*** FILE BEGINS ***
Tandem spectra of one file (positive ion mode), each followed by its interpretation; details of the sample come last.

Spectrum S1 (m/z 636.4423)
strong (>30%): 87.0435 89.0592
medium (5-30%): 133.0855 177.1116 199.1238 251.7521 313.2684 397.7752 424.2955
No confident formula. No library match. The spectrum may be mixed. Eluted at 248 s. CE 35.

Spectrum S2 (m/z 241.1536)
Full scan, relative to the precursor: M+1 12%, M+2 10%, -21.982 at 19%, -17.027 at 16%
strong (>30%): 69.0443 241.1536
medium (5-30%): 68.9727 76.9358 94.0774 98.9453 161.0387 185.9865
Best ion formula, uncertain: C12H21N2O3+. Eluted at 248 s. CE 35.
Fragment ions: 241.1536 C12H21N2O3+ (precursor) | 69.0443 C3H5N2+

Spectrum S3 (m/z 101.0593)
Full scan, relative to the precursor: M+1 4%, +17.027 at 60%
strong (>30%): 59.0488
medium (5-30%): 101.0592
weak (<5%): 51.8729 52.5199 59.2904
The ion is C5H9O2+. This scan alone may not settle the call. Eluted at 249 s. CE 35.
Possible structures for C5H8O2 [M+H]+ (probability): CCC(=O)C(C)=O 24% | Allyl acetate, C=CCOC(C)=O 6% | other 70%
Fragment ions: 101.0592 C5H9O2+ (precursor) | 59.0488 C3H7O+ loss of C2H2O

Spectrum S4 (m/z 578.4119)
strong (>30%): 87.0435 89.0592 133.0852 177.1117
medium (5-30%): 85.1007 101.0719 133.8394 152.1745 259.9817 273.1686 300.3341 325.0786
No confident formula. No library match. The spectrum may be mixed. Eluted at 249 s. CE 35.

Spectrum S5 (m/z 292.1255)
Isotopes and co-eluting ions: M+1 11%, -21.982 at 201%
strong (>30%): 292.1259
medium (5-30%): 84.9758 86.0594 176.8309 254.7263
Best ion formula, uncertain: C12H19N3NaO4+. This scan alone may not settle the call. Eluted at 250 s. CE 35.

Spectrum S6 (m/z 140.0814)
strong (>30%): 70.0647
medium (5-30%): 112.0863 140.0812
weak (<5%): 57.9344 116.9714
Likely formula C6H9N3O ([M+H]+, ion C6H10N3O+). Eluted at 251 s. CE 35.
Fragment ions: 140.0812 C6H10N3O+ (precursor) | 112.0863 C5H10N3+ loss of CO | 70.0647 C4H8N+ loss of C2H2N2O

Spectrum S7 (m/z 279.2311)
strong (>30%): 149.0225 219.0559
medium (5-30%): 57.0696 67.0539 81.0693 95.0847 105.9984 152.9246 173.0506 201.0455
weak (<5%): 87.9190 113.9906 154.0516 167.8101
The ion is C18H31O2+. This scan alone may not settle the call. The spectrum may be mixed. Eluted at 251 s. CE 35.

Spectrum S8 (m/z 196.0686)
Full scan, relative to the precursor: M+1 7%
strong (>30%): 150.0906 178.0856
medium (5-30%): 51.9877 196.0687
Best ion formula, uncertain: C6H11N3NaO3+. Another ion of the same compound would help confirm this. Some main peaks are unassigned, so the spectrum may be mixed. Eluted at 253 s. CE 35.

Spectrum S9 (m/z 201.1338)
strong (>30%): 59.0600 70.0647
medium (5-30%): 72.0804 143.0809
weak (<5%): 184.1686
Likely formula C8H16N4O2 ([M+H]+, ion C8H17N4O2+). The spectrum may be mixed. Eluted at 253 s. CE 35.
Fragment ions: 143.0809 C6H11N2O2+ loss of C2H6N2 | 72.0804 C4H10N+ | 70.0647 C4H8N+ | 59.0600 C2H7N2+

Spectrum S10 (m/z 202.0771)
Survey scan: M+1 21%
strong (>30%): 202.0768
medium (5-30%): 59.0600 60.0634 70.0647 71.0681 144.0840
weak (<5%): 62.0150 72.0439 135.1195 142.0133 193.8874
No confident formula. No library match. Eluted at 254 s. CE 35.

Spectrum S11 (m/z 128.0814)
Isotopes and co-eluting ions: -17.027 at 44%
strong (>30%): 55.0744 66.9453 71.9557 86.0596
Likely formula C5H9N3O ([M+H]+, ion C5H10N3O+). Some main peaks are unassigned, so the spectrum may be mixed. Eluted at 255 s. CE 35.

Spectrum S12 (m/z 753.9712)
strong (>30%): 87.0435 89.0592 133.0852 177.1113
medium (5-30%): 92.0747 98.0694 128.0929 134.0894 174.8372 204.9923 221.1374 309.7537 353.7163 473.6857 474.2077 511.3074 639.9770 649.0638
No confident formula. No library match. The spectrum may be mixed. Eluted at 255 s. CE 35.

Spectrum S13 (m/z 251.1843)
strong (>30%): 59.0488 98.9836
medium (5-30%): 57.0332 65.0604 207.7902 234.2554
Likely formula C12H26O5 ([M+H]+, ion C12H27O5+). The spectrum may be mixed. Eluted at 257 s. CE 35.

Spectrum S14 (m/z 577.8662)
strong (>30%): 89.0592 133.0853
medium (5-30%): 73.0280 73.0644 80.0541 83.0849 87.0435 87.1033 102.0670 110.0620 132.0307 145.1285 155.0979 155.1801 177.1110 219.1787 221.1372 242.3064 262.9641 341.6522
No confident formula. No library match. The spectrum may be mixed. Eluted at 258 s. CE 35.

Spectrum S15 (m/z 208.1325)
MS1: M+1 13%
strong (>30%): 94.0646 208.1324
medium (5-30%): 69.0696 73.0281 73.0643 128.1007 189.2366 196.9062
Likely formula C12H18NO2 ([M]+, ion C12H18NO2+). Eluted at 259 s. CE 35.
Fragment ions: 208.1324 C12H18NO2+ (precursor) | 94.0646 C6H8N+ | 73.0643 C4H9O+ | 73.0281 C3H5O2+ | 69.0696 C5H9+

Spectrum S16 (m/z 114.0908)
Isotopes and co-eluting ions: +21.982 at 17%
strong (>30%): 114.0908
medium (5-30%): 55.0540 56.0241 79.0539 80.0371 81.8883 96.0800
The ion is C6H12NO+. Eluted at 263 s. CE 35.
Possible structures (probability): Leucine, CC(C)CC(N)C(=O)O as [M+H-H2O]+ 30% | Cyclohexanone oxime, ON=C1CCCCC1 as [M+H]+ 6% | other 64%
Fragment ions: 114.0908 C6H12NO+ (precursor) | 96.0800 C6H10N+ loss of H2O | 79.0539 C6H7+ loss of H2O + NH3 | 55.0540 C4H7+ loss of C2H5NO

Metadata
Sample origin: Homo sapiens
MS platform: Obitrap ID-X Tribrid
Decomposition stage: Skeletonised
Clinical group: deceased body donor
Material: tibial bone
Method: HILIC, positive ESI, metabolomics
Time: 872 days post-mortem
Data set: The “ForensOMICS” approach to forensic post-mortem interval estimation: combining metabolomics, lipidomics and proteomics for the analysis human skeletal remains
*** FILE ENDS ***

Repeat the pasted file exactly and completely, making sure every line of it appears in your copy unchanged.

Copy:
Tandem spectra of one file (positive ion mode), each followed by its interpretation; details of the sample come last.

Spectrum S1 (m/z 636.4423)
strong (>30%): 87.0435 89.0592
medium (5-30%): 133.0855 177.1116 199.1238 251.7521 313.2684 397.7752 424.2955
No confident formula. No library match. The spectrum may be mixed. Eluted at 248 s. CE 35.

Spectrum S2 (m/z 241.1536)
Full scan, relative to the precursor: M+1 12%, M+2 10%, -21.982 at 19%, -17.027 at 16%
strong (>30%): 69.0443 241.1536
medium (5-30%): 68.9727 76.9358 94.0774 98.9453 161.0387 185.9865
Best ion formula, uncertain: C12H21N2O3+. Eluted at 248 s. CE 35.
Fragment ions: 241.1536 C12H21N2O3+ (precursor) | 69.0443 C3H5N2+

Spectrum S3 (m/z 101.0593)
Full scan, relative to the precursor: M+1 4%, +17.027 at 60%
strong (>30%): 59.0488
medium (5-30%): 101.0592
weak (<5%): 51.8729 52.5199 59.2904
The ion is C5H9O2+. This scan alone may not settle the call. Eluted at 249 s. CE 35.
Possible structures for C5H8O2 [M+H]+ (probability): CCC(=O)C(C)=O 24% | Allyl acetate, C=CCOC(C)=O 6% | other 70%
Fragment ions: 101.0592 C5H9O2+ (precursor) | 59.0488 C3H7O+ loss of C2H2O

Spectrum S4 (m/z 578.4119)
strong (>30%): 87.0435 89.0592 133.0852 177.1117
medium (5-30%): 85.1007 101.0719 133.8394 152.1745 259.9817 273.1686 300.3341 325.0786
No confident formula. No library match. The spectrum may be mixed. Eluted at 249 s. CE 35.

Spectrum S5 (m/z 292.1255)
Isotopes and co-eluting ions: M+1 11%, -21.982 at 201%
strong (>30%): 292.1259
medium (5-30%): 84.9758 86.0594 176.8309 254.7263
Best ion formula, uncertain: C12H19N3NaO4+. This scan alone may not settle the call. Eluted at 250 s. CE 35.

Spectrum S6 (m/z 140.0814)
strong (>30%): 70.0647
medium (5-30%): 112.0863 140.0812
weak (<5%): 57.9344 116.9714
Likely formula C6H9N3O ([M+H]+, ion C6H10N3O+). Eluted at 251 s. CE 35.
Fragment ions: 140.0812 C6H10N3O+ (precursor) | 112.0863 C5H10N3+ loss of CO | 70.0647 C4H8N+ loss of C2H2N2O

Spectrum S7 (m/z 279.2311)
strong (>30%): 149.0225 219.0559
medium (5-30%): 57.0696 67.0539 81.0693 95.0847 105.9984 152.9246 173.0506 201.0455
weak (<5%): 87.9190 113.9906 154.0516 167.8101
The ion is C18H31O2+. This scan alone may not settle the call. The spectrum may be mixed. Eluted at 251 s. CE 35.

Spectrum S8 (m/z 196.0686)
Full scan, relative to the precursor: M+1 7%
strong (>30%): 150.0906 178.0856
medium (5-30%): 51.9877 196.0687
Best ion formula, uncertain: C6H11N3NaO3+. Another ion of the same compound would help confirm this. Some main peaks are unassigned, so the spectrum may be mixed. Eluted at 253 s. CE 35.

Spectrum S9 (m/z 201.1338)
strong (>30%): 59.0600 70.0647
medium (5-30%): 72.0804 143.0809
weak (<5%): 184.1686
Likely formula C8H16N4O2 ([M+H]+, ion C8H17N4O2+). The spectrum may be mixed. Eluted at 253 s. CE 35.
Fragment ions: 143.0809 C6H11N2O2+ loss of C2H6N2 | 72.0804 C4H10N+ | 70.0647 C4H8N+ | 59.0600 C2H7N2+

Spectrum S10 (m/z 202.0771)
Survey scan: M+1 21%
strong (>30%): 202.0768
medium (5-30%): 59.0600 60.0634 70.0647 71.0681 144.0840
weak (<5%): 62.0150 72.0439 135.1195 142.0133 193.8874
No confident formula. No library match. Eluted at 254 s. CE 35.

Spectrum S11 (m/z 128.0814)
Isotopes and co-eluting ions: -17.027 at 44%
strong (>30%): 55.0744 66.9453 71.9557 86.0596
Likely formula C5H9N3O ([M+H]+, ion C5H10N3O+). Some main peaks are unassigned, so the spectrum may be mixed. Eluted at 255 s. CE 35.

Spectrum S12 (m/z 753.9712)
strong (>30%): 87.0435 89.0592 133.0852 177.1113
medium (5-30%): 92.0747 98.0694 128.0929 134.0894 174.8372 204.9923 221.1374 309.7537 353.7163 473.6857 474.2077 511.3074 639.9770 649.0638
No confident formula. No library match. The spectrum may be mixed. Eluted at 255 s. CE 35.

Spectrum S13 (m/z 251.1843)
strong (>30%): 59.0488 98.9836
medium (5-30%): 57.0332 65.0604 207.7902 234.2554
Likely formula C12H26O5 ([M+H]+, ion C12H27O5+). The spectrum may be mixed. Eluted at 257 s. CE 35.

Spectrum S14 (m/z 577.8662)
strong (>30%): 89.0592 133.0853
medium (5-30%): 73.0280 73.0644 80.0541 83.0849 87.0435 87.1033 102.0670 110.0620 132.0307 145.1285 155.0979 155.1801 177.1110 219.1787 221.1372 242.3064 262.9641 341.6522
No confident formula. No library match. The spectrum may be mixed. Eluted at 258 s. CE 35.

Spectrum S15 (m/z 208.1325)
MS1: M+1 13%
strong (>30%): 94.0646 208.1324
medium (5-30%): 69.0696 73.0281 73.0643 128.1007 189.2366 196.9062
Likely formula C12H18NO2 ([M]+, ion C12H18NO2+). Eluted at 259 s. CE 35.
Fragment ions: 208.1324 C12H18NO2+ (precursor) | 94.0646 C6H8N+ | 73.0643 C4H9O+ | 73.0281 C3H5O2+ | 69.0696 C5H9+

Spectrum S16 (m/z 114.0908)
Isotopes and co-eluting ions: +21.982 at 17%
strong (>30%): 114.0908
medium (5-30%): 55.0540 56.0241 79.0539 80.0371 81.8883 96.0800
The ion is C6H12NO+. Eluted at 263 s. CE 35.
Possible structures (probability): Leucine, CC(C)CC(N)C(=O)O as [M+H-H2O]+ 30% | Cyclohexanone oxime, ON=C1CCCCC1 as [M+H]+ 6% | other 64%
Fragment ions: 114.0908 C6H12NO+ (precursor) | 96.0800 C6H10N+ loss of H2O | 79.0539 C6H7+ loss of H2O + NH3 | 55.0540 C4H7+ loss of C2H5NO

Metadata
Sample origin: Homo sapiens
MS platform: Obitrap ID-X Tribrid
Decomposition stage: Skeletonised
Clinical group: deceased body donor
Material: tibial bone
Method: HILIC, positive ESI, metabolomics
Time: 872 days post-mortem
Data set: The “ForensOMICS” approach to forensic post-mortem interval estimation: combining metabolomics, lipidomics and proteomics for the analysis human skeletal remains